It's Almost Fashion Week. Let the Fun Begin!
Starting with — what else? — fashion week bingo.
Thank you for subscribing to Back Row. Paid subscribers get two Back Row posts each week, however, during fashion month, Back Row will send out extra fashion week recap posts for paid subscribers only. Today’s issue contains a free New York Fashion Week preview — including fashion week bingo! Upgrade your subscription — for $50 a year or $5 a month, the price of a New York latte — so you don’t miss a single story. Plus, you’ll get access to the complete Back Row archive and commenting.
Also, if any of you are in the Washington, D.C. area, please come see my talk about ANNA: The Biography hosted by FashionIntel.us on September 15 at 7 p.m. I’ll be signing books and discussing the intersection of fashion, politics, and power — and would love to see you there!
Fashion week begins next week in New York, in the biannual reminder that the whole “fashion system” that was allegedly decimated by the pandemic, when people couldn’t gather for fashion shows and didn’t buy the sorts of clothes that were shown at them, will persist! Take that, media! Back Row will be doing extra posts during the shows for paid subscribers only with a focus on FUN, which is what fashion shows are supposed to be, right? Even when they’re Very Serious Fashion Shows that only admit, like, the 50 most Fashion fashion people in the entire world. Yes, even in these displays of fashion hierarchy and flawless proportions, we will find the fun.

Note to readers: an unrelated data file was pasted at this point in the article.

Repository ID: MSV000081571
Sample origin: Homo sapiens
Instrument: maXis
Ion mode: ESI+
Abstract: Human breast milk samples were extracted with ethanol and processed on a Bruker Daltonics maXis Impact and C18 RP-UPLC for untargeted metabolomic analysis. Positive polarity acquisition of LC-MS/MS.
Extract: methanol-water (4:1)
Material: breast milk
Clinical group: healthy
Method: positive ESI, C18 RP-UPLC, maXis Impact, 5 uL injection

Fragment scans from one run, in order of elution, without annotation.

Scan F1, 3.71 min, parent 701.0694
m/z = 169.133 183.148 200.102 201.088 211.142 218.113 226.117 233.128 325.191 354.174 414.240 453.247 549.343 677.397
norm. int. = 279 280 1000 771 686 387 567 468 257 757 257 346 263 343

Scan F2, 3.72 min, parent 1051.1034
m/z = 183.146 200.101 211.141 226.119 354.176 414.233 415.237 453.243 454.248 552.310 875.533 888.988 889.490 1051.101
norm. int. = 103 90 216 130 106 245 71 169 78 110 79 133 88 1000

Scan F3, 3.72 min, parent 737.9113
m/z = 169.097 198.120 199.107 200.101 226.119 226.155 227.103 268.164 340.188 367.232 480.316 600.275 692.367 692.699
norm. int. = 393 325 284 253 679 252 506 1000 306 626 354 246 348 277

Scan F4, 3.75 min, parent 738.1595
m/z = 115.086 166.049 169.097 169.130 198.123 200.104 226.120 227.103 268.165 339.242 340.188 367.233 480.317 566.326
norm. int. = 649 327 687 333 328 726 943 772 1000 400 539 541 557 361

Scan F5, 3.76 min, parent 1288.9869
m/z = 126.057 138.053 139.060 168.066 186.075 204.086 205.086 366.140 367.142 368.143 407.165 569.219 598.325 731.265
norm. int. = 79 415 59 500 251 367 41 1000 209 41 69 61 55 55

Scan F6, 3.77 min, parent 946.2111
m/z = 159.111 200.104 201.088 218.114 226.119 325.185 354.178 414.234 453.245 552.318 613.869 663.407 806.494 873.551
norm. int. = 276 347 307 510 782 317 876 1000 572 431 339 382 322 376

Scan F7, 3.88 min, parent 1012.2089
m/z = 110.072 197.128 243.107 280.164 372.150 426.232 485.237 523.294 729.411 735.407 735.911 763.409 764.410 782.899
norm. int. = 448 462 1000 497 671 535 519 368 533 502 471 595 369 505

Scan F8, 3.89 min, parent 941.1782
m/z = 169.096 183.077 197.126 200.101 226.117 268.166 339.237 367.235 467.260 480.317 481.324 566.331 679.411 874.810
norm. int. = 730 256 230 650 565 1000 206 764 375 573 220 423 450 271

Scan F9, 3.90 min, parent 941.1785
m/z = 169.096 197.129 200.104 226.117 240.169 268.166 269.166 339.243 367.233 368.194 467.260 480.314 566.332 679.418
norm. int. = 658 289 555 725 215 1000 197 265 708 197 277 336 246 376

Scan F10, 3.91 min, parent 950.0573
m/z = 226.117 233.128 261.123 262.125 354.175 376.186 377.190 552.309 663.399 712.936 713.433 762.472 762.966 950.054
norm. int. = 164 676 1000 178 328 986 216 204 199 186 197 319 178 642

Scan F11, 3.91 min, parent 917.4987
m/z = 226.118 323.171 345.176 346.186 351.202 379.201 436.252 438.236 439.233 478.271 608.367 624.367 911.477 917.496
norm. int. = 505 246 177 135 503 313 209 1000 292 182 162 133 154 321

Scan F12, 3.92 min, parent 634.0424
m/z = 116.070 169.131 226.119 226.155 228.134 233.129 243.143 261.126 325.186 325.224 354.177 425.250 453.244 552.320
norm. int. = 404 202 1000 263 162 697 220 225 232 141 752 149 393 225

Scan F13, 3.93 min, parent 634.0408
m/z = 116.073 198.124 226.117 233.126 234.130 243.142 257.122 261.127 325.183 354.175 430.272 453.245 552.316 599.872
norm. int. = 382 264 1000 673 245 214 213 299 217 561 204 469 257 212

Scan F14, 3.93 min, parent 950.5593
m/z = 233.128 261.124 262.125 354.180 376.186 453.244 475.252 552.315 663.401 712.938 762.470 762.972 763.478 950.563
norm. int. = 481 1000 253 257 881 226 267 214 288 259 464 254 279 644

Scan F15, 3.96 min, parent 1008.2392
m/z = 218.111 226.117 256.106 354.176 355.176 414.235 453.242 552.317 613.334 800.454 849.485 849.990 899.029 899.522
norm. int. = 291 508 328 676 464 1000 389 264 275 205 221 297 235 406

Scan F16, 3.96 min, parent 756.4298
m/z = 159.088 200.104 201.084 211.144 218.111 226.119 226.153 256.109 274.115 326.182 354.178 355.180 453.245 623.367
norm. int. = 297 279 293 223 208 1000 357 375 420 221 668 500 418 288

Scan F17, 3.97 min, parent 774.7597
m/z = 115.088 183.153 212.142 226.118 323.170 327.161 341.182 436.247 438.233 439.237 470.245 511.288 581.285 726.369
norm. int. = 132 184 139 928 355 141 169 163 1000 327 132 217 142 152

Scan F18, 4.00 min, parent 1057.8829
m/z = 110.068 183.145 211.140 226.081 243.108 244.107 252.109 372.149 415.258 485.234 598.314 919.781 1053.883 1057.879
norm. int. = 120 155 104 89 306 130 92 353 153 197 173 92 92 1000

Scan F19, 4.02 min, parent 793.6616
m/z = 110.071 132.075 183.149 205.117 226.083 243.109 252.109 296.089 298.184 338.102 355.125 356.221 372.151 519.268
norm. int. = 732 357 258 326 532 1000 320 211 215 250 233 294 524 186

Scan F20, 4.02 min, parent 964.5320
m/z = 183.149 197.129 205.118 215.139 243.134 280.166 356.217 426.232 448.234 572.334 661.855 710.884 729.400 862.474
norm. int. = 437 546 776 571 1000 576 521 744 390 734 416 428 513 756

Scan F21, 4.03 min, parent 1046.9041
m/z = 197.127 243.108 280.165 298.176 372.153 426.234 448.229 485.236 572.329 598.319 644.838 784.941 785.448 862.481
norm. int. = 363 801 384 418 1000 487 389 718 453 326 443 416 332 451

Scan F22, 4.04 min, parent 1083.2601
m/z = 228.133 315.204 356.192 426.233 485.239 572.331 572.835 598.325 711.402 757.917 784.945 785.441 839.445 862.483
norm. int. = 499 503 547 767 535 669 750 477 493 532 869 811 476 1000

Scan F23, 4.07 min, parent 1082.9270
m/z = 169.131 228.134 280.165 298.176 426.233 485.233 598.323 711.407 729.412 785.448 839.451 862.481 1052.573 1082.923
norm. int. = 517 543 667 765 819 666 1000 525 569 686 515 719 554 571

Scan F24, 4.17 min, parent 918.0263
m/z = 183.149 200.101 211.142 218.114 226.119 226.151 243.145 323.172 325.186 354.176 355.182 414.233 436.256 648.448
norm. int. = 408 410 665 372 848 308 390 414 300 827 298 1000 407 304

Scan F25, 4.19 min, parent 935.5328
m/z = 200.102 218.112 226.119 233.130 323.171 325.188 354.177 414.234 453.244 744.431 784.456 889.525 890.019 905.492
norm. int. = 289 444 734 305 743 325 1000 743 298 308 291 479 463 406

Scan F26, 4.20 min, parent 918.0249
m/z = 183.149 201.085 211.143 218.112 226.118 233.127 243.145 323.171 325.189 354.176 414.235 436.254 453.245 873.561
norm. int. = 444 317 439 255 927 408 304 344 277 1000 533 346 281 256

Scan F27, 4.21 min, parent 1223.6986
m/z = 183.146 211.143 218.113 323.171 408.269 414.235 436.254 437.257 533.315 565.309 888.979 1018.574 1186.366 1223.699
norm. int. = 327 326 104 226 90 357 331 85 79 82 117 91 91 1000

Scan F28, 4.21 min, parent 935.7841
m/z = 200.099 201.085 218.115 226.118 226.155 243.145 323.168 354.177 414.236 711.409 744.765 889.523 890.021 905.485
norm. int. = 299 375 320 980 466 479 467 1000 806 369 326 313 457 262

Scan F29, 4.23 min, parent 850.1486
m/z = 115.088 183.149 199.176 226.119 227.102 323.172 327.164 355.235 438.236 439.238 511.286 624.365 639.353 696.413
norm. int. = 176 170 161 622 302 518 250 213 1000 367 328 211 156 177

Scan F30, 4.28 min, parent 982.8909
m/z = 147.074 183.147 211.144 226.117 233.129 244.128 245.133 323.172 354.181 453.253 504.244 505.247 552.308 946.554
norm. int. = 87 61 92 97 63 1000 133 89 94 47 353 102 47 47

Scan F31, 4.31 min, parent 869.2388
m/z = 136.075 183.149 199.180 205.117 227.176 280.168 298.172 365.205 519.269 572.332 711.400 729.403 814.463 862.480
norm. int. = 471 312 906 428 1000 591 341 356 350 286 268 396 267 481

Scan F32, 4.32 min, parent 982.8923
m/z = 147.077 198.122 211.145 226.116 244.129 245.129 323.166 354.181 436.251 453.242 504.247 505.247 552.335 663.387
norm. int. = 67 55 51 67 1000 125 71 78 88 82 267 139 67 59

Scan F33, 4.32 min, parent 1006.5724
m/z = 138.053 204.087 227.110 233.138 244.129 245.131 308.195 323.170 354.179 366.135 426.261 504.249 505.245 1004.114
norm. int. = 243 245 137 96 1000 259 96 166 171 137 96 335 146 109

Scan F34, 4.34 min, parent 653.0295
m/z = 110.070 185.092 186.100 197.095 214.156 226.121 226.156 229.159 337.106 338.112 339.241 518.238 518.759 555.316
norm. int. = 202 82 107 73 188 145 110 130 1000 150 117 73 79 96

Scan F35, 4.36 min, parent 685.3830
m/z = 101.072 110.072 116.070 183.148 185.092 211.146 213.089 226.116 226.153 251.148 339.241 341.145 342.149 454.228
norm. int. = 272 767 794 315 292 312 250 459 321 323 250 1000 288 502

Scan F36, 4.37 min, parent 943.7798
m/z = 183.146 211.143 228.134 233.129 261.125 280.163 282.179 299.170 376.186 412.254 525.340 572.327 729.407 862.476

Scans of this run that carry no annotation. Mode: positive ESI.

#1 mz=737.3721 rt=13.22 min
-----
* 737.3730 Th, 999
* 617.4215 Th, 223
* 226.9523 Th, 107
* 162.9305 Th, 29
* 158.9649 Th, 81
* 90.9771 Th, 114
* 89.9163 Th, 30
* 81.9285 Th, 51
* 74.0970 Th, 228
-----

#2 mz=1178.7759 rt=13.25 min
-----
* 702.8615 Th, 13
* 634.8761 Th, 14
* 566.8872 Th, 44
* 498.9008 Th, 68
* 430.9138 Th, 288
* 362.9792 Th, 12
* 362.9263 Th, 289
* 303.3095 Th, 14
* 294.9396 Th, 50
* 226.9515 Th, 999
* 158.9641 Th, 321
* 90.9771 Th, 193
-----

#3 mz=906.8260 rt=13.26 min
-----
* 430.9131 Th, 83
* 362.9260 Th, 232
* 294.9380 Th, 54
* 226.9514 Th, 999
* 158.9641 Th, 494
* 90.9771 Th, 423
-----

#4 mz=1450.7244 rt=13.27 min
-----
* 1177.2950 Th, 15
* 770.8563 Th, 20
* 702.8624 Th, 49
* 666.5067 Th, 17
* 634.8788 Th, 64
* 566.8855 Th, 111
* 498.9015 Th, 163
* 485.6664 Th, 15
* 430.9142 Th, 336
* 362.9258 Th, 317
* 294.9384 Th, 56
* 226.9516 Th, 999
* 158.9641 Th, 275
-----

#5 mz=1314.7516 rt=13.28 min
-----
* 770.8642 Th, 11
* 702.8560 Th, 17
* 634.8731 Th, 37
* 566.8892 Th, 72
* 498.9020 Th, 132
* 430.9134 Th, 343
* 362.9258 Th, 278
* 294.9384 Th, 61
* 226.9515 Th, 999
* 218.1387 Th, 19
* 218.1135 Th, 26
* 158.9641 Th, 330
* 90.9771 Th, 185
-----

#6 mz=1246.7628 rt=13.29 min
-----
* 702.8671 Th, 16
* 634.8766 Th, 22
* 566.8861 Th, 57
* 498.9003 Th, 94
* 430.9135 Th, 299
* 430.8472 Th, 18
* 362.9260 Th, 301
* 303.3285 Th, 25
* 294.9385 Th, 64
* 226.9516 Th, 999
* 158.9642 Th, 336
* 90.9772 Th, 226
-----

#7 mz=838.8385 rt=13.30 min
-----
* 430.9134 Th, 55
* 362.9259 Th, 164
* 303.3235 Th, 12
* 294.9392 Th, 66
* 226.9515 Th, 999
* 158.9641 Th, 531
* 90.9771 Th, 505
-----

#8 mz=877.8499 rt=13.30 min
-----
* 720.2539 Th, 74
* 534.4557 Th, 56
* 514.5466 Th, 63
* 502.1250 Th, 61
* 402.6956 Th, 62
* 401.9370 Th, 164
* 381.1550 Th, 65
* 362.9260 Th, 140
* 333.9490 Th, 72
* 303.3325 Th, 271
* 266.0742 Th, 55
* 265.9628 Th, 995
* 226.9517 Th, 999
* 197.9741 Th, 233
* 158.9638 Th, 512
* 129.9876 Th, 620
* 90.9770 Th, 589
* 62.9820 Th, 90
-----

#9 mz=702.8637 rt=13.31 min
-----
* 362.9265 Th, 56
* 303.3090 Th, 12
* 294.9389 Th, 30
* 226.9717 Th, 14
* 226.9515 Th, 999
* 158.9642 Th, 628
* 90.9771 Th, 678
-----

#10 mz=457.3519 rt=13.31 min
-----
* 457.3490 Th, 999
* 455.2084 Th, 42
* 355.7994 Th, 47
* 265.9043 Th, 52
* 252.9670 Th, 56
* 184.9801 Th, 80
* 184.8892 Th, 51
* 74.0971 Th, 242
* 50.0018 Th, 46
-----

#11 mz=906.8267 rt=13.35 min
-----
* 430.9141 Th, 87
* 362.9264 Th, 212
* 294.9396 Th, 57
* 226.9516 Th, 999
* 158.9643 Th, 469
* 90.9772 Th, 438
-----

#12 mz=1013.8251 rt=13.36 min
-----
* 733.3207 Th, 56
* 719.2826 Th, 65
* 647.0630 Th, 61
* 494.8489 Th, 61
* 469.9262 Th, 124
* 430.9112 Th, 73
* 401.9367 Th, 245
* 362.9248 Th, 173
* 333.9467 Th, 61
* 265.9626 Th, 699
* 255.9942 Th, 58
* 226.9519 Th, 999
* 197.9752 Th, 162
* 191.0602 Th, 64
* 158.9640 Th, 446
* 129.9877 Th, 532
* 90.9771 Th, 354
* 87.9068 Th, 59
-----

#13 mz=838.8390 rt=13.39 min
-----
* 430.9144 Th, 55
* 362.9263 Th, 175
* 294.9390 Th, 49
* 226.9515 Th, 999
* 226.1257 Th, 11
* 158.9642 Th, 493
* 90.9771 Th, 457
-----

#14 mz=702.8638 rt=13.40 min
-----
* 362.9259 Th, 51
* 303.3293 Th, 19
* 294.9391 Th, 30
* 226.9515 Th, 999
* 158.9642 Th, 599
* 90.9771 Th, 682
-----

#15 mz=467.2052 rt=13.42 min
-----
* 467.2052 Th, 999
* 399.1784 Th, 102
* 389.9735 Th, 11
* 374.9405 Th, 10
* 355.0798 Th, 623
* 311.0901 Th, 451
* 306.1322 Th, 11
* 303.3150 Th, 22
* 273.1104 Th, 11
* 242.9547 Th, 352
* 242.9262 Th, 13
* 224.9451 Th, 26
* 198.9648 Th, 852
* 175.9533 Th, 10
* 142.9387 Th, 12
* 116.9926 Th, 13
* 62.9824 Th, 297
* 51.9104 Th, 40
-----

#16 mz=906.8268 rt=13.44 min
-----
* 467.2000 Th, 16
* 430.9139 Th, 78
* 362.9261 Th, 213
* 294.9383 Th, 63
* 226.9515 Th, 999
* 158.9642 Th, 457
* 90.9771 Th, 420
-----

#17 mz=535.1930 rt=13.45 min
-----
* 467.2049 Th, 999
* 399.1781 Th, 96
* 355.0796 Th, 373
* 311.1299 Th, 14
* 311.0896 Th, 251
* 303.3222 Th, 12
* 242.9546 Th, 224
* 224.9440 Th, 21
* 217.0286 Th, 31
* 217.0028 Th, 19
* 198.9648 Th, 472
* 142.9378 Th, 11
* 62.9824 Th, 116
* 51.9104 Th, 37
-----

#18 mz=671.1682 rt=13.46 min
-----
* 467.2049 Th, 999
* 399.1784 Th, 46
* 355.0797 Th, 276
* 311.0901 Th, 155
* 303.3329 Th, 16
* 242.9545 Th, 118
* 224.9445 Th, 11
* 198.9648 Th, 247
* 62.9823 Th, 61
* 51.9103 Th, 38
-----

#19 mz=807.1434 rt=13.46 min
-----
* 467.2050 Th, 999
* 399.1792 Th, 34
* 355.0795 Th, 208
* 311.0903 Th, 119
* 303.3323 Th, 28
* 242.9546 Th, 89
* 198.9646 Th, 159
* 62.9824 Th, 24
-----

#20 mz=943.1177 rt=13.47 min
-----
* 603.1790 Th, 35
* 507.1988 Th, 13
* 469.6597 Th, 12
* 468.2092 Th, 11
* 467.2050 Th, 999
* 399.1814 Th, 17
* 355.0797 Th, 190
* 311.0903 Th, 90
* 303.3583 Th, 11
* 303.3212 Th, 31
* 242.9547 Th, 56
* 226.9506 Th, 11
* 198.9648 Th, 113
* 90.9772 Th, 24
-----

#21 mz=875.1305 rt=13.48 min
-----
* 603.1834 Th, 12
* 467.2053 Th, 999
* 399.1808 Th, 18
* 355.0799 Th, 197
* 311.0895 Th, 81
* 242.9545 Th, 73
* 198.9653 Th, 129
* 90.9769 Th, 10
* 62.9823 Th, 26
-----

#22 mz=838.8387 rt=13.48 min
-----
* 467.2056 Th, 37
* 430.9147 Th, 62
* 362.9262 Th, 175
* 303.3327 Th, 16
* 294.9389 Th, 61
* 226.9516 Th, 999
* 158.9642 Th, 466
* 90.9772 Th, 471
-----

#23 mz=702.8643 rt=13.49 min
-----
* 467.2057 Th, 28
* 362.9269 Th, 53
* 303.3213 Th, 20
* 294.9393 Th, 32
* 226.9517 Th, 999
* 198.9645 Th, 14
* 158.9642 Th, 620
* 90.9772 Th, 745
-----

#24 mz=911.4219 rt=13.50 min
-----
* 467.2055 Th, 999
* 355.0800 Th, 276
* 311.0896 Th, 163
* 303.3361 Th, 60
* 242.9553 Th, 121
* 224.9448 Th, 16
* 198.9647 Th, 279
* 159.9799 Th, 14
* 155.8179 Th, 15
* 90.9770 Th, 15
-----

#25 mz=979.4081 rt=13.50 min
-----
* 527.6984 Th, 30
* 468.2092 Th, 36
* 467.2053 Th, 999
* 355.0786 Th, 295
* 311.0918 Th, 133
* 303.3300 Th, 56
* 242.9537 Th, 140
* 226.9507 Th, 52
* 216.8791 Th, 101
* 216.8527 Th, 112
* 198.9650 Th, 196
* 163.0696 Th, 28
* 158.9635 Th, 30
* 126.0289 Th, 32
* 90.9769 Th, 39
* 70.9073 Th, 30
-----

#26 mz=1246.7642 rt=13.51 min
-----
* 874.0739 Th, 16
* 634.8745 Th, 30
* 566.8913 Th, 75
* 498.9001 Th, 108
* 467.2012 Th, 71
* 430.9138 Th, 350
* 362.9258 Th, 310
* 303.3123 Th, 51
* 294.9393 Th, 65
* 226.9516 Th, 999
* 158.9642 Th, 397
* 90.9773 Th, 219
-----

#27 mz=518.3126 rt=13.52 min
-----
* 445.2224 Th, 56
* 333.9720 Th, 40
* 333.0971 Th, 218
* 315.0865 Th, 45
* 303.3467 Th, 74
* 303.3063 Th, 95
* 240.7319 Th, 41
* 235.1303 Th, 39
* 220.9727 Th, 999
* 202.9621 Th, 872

In all seriousness, though, I have found following the shows in recent years to be a bit challenging. Not only because there’s tons of content about them on social media, but also because fashion publications mix in their show coverage with a bunch of Kardashian news and “See Emily Ratajkowski on the Sidewalk” news and “Oh By the Way, This Perfume Launch” news, etc. Back Row will comb through social media posts and various fashion news sites to tell you what reviewers and fashion fans from across the internet said about the big shows, and report on anything else of note that happens when the fashion people gather. If you are at the shows and find yourself with a tip, DM me on Instagram or reply to one of these emails. Please note that a tip could be as simple as a great overheard comment! Or a sighting of Anna wearing sneakers, like this photo that a tipster sent me a few weeks ago.
Now, here’s a primer to get you prepared and excited, particularly for NYFW, which kicks off fashion month, followed by London, Milan, and Paris.
Wait, fashion week — this is still a thing? The pandemic didn’t kill it after all?
Nope! However, though it used to run from a Thursday to a Thursday, with some designers even showing on the Wednesday or Tuesday before, it now officially runs from Friday, September 9 through Wednesday, September 14. It is bookended by two of New York’s top designers to ensure people come to town for the whole almost-week. Proenza Schouler shows on the first day, and Tom Ford shows on the last.
However, even more truncated than in pre-pandemic years is New York’s men’s fashion shows. What used to be a men’s week and include 90 designers is now a men’s day.
What season are we seeing?
Spring/summer 2023. So, whatever you’ll wear when the weather is like this next year, basically. Do you think the Mar-a-Lago raid stuff will be wrapped up by then?